Kings Mountain National Military Park is in Blacksburg SC. It honors the victory of Patriot militia over loyalist forces at the Kings Mountain battle. The park consists of 3945 acres and is adjacent to Kings Mountain State Park. 

The Kings Mountain Battle, which was a turning point of the American Revolution, happened on October 7 1780. When Major Patrick Ferguson was killed, the loyalists surrendered. It raised the patriots’ morale and inspired Americans to carry on despite suffering defeats in the earlier battles of Charleston and Camden. It was the genesis of the British troop’s downfall resulting in their eventual surrender in October 1871. A total of 225 loyalists and 26 patriots perished at the battle and were buried on the grounds. The only graves that are traceable are of Major Ferguson and Major Chronicle.

The battleground lay latent for years after the battle. The first dedicatory celebrations happened in 1815. South Carolina senator Dr William McLean privately sponsored the celebrations. He also paid for placement of the Chronicle marker at the perceived burial site of Major Chronicle and three other patriots.

The Kings Mountain Centennial Association (KMCA) was formed in 1880 to commemorate the battle’s centennial. It acquired the battle site and fund raised for a 29-foot high monument that was unveiled during the celebration. It still stands to this date. The battle site was handed over to the Daughters of American Revolution (DAR), Kings Mountain Chapter, soon after KMCA was disbanded. Another monument, an 83-foot United States monument, was erected by DAR. Then the property was transferred to the Kings Mountain Battle Grounds Association, of which DAR was a principal member.

Kings Mountain National Park was established on March, 3rd 1931, and was on a 40-acre tract. The establishment followed the announcement by president Hebert Hoover of the creation of a park for the Kings Mountain Battle. It was announced during the sesquicentennial celebrations of the battle, where the president also dedicated a stone marker for Major Ferguson’s grave. The park was to preserve the Kings Mountain battle history. The Kings Mountain battle was considered vital in American and British history. The park was transferred to the National Park Service (NPS) in 1933.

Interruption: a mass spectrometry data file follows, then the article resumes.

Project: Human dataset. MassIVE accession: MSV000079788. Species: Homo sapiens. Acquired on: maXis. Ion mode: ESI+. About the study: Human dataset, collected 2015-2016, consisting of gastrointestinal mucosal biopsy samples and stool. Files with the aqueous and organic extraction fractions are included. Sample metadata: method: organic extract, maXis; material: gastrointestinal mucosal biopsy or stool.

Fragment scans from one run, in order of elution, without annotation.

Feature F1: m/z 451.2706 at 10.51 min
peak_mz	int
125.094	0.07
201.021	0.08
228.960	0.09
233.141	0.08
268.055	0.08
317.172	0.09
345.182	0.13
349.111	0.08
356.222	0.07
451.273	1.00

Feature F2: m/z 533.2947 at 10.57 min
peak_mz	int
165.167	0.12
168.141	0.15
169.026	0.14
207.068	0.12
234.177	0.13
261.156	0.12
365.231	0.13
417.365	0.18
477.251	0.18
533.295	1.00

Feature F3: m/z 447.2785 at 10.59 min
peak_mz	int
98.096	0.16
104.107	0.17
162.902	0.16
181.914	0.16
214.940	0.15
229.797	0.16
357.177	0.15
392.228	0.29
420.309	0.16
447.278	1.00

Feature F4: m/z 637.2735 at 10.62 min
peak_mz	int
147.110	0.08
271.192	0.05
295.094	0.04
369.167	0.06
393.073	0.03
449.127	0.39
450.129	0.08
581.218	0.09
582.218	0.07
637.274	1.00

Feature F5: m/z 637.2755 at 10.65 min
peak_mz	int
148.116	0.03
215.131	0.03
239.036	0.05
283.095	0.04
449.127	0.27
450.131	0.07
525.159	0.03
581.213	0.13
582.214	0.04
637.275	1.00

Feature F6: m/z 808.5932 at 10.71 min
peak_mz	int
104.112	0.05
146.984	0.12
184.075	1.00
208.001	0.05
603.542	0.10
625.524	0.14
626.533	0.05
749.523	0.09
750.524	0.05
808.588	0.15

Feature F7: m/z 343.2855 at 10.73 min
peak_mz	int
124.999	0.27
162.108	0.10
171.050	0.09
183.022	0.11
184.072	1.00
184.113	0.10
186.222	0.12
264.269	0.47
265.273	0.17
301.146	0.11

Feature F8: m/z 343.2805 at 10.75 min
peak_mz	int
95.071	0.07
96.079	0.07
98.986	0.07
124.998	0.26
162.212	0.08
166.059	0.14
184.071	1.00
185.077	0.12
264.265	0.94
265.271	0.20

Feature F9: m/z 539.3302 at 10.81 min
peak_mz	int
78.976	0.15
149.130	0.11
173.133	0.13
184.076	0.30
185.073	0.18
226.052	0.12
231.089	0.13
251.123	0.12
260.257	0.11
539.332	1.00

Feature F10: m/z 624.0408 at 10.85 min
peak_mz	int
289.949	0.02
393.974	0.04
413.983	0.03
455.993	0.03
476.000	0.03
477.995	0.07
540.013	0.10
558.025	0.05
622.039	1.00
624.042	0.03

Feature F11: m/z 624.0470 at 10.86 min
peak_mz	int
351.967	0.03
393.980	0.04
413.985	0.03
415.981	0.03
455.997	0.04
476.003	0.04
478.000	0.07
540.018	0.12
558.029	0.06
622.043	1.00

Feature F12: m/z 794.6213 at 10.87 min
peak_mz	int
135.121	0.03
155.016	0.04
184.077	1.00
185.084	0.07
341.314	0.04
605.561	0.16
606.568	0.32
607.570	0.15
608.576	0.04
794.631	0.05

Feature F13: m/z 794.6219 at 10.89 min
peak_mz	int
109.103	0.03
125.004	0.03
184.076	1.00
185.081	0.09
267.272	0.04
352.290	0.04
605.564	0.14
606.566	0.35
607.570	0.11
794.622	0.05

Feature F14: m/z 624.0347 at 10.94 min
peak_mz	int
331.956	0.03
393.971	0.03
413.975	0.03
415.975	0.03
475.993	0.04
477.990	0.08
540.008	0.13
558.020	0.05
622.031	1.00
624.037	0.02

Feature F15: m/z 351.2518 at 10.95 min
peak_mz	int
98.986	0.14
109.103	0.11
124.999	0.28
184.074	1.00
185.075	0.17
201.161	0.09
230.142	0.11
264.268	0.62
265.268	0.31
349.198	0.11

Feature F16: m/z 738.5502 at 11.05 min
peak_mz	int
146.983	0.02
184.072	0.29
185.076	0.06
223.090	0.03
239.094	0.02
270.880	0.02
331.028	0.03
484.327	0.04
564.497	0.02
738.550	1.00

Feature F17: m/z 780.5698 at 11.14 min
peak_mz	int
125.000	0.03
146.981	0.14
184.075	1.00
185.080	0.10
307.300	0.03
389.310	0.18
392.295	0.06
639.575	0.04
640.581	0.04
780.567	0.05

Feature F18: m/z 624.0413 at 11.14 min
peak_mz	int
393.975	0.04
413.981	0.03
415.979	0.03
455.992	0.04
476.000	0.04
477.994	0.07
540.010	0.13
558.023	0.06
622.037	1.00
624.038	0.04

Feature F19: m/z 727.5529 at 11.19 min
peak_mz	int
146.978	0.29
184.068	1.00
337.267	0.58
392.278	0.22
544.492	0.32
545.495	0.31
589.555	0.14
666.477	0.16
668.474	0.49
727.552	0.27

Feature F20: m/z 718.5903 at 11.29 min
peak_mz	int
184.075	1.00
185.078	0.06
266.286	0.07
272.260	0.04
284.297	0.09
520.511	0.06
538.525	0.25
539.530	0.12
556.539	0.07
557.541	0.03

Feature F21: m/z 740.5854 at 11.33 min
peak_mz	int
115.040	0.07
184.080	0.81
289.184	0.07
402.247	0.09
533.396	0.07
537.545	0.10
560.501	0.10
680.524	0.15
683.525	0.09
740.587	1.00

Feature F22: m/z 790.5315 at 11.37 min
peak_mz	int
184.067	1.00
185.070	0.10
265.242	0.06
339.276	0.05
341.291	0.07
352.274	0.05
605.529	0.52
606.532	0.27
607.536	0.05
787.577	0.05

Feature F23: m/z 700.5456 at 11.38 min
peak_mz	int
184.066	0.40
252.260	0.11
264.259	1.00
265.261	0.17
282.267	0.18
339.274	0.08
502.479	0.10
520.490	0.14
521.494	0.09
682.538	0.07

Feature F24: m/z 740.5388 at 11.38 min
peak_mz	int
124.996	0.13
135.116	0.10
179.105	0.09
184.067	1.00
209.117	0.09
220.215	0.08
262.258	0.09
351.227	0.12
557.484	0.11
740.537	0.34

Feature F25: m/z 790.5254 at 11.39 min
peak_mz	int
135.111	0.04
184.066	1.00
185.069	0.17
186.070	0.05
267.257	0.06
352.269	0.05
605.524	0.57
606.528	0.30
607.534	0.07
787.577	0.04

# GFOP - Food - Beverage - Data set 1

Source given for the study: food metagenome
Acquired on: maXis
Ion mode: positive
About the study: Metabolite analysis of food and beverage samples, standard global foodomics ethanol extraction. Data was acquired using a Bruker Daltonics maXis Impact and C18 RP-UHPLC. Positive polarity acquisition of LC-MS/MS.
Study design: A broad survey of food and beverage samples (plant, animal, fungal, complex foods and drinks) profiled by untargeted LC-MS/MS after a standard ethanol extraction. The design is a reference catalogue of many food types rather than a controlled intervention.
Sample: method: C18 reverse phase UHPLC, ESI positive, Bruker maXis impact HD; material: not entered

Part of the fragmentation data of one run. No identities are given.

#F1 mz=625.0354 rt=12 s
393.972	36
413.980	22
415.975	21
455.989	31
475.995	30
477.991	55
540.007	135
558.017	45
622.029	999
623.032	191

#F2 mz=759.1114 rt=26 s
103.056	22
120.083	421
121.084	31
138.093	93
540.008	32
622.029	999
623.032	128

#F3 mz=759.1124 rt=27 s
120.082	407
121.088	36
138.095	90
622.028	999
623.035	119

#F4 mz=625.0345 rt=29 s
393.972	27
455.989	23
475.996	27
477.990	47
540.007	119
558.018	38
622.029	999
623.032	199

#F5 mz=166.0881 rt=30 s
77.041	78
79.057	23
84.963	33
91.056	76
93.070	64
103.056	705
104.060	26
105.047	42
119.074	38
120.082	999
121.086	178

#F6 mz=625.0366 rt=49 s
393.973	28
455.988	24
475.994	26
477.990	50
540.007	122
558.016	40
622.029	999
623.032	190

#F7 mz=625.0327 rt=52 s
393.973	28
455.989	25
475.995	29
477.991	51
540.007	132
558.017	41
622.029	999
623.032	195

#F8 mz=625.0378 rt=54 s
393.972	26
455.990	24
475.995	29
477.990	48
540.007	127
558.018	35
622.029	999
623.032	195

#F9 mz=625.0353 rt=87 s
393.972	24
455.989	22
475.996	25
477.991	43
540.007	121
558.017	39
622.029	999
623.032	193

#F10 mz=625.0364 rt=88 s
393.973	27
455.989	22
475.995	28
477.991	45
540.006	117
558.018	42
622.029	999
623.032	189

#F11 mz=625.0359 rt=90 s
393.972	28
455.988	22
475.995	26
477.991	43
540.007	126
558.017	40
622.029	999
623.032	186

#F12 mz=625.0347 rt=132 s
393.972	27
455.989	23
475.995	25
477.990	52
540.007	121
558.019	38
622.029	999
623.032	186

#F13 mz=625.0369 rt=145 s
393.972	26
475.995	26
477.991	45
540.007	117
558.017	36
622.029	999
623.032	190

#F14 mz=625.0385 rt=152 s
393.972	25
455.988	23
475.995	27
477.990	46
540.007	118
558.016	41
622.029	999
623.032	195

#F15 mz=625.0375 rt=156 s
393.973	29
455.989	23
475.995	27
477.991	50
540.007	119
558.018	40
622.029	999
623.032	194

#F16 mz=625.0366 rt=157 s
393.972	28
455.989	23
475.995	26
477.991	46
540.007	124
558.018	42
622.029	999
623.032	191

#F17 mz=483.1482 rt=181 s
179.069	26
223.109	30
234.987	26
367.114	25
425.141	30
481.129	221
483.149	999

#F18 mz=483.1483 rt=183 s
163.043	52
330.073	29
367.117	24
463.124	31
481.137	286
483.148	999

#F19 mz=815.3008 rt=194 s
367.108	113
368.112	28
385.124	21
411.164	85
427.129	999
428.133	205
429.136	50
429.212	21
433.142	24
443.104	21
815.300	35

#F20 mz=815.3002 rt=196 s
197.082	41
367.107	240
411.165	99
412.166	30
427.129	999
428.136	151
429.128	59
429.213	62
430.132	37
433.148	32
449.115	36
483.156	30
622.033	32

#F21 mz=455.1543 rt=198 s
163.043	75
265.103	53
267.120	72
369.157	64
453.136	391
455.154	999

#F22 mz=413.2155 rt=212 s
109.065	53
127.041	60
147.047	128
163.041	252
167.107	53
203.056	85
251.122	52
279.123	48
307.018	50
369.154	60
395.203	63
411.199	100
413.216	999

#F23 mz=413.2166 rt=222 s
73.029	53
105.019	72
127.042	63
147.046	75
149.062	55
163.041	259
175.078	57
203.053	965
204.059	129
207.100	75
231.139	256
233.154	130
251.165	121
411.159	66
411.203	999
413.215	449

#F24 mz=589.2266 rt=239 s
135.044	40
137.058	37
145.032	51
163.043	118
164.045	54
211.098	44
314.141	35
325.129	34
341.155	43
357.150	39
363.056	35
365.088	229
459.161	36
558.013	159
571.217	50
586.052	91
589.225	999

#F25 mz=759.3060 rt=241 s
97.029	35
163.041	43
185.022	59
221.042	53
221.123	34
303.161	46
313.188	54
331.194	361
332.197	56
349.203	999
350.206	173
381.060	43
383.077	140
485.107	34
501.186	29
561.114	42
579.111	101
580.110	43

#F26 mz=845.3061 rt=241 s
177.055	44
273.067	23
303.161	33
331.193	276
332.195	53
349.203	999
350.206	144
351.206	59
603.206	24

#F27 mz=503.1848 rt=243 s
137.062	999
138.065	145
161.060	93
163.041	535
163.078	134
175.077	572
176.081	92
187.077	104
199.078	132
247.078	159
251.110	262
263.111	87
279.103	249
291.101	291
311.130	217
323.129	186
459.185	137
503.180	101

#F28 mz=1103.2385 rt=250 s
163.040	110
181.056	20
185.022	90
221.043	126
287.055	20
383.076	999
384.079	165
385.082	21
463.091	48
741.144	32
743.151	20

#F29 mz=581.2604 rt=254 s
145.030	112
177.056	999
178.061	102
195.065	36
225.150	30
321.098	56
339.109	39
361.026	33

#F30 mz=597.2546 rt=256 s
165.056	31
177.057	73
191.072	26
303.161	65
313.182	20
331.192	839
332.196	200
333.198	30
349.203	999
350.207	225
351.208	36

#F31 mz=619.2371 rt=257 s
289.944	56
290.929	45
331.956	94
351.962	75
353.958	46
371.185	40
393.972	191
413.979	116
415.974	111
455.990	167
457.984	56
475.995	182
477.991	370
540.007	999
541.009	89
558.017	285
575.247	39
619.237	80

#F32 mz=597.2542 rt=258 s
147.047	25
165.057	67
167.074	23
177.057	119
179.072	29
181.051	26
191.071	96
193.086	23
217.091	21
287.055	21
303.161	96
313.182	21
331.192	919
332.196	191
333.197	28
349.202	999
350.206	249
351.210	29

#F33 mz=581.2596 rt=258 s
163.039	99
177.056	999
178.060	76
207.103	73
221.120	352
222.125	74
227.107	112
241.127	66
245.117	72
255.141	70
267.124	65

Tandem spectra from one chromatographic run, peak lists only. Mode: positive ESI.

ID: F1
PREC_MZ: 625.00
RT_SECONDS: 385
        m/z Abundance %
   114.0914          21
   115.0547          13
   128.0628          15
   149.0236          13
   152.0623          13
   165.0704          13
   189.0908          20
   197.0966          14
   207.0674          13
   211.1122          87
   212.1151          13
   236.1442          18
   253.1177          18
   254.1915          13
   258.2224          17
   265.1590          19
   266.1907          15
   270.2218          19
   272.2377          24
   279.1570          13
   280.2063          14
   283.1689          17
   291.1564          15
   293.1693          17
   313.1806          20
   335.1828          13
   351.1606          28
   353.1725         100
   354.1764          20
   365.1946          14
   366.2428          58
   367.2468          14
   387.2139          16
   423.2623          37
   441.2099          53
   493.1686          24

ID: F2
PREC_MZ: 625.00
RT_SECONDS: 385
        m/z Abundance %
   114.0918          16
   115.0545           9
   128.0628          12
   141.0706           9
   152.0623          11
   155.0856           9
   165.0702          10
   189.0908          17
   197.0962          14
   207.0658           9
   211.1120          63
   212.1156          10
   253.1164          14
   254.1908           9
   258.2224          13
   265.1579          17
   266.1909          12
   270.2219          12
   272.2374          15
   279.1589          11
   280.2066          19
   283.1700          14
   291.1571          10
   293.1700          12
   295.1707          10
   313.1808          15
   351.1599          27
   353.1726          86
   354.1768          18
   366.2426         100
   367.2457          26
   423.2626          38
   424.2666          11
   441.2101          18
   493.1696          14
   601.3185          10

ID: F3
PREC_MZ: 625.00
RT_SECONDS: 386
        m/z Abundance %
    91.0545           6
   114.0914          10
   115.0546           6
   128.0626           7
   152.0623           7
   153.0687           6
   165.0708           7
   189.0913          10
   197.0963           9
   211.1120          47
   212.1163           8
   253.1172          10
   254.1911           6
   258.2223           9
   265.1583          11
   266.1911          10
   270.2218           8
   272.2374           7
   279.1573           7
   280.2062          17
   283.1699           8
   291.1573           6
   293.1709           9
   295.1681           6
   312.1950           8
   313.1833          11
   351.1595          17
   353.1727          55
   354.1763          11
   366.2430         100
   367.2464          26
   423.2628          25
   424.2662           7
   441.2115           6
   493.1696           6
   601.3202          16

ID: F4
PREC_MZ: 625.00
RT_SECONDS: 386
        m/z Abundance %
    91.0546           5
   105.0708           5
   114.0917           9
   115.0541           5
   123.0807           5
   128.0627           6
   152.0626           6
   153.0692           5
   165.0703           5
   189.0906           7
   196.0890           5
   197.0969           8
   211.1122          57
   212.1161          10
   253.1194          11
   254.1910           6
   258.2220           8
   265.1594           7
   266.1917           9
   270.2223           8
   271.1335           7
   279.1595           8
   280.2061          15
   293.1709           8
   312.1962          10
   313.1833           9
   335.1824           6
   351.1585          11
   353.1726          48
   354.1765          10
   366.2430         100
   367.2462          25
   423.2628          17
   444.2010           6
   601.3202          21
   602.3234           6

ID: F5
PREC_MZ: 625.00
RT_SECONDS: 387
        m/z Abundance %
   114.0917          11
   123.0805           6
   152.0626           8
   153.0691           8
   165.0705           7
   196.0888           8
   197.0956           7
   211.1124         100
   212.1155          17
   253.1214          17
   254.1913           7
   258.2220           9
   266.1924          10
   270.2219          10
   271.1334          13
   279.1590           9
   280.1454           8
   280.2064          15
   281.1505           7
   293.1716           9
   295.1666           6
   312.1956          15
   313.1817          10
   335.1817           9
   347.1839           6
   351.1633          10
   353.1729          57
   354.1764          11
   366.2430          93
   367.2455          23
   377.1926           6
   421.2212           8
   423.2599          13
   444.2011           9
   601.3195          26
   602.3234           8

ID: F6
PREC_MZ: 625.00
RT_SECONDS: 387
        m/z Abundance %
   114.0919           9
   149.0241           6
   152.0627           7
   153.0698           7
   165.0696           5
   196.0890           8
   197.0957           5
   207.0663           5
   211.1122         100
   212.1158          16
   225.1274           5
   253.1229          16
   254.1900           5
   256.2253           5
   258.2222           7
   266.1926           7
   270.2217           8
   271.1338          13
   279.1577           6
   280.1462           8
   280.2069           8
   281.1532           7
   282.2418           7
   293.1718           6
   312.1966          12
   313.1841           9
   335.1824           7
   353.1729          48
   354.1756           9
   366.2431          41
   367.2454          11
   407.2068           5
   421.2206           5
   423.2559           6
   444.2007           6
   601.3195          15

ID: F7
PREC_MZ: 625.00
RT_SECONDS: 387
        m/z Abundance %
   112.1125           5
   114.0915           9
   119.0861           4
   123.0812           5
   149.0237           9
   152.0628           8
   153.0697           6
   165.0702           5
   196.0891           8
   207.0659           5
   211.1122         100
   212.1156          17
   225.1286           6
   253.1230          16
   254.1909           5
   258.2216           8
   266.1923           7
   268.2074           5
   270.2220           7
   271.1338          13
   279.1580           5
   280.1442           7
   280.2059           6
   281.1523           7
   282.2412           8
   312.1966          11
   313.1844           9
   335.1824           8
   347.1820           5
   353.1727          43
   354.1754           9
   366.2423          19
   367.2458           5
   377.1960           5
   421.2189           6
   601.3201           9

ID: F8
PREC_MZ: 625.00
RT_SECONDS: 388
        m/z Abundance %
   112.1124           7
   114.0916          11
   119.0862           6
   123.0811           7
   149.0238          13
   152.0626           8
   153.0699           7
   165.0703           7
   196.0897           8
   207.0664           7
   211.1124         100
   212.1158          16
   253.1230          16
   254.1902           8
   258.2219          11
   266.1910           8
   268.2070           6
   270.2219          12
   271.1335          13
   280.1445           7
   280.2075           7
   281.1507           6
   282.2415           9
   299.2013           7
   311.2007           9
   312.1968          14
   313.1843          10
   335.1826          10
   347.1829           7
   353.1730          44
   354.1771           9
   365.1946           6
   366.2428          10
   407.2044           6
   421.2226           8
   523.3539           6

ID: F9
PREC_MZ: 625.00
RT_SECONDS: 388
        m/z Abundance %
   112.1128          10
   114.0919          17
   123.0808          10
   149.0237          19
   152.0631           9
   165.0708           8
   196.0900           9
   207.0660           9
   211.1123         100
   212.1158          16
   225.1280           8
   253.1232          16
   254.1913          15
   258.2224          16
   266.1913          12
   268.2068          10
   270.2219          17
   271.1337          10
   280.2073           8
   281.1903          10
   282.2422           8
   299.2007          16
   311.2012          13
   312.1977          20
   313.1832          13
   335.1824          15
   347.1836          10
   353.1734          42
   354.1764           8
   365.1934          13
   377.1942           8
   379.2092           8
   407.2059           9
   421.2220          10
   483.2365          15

Kings Mountain National Military Park’s development was slow. The staff functioned on restrained budgets. For some time, the park even had to share a superintendent with the Cowpens Battlefield National Park in Spartanburg SC. The park’s development began with a natural curved amphitheater, the administration-museum building and the superintendent residence. The Amphitheater was ready for use during the 159th-anniversary celebrations, while the Administration-museum building and the superintendent residence were ready in April 1941 and July 1944, respectively. Later, new interpretive signs and markers were set up, a residential road constructed, and planting and landscaping performed. These new developments came with the Mission 66 Development Program. Erection of a flagstaff also occurred. Kings Mountain State Park was also established in 1941, adjacent to the military park, to complement it.

A development package got approved as part of the preparations for the Bicentennial celebrations of the battle. It consisted of a new visitors’ center with substantial floor space, a 125 seats theater, and an 18-minute film that narrated the battle’s story to visitors, which was completed in August 1975. The auditorium got renovated, and the battlefield paved as well.

Today, Kings Mountain National Military Park contains amenities that can gratify its administrative and interpretative needs for years. It has 11.7 miles of roads and 23.9 miles of walking trails that connect the military park and the state park. However, it doesn’t have picnic and camping facilities, but these are available at the adjacent Kings Mountain State Park.

If you find yourself in town visiting Bouncing Butterfly, make sure to stop by and visit the park.  You will be amazed at the history.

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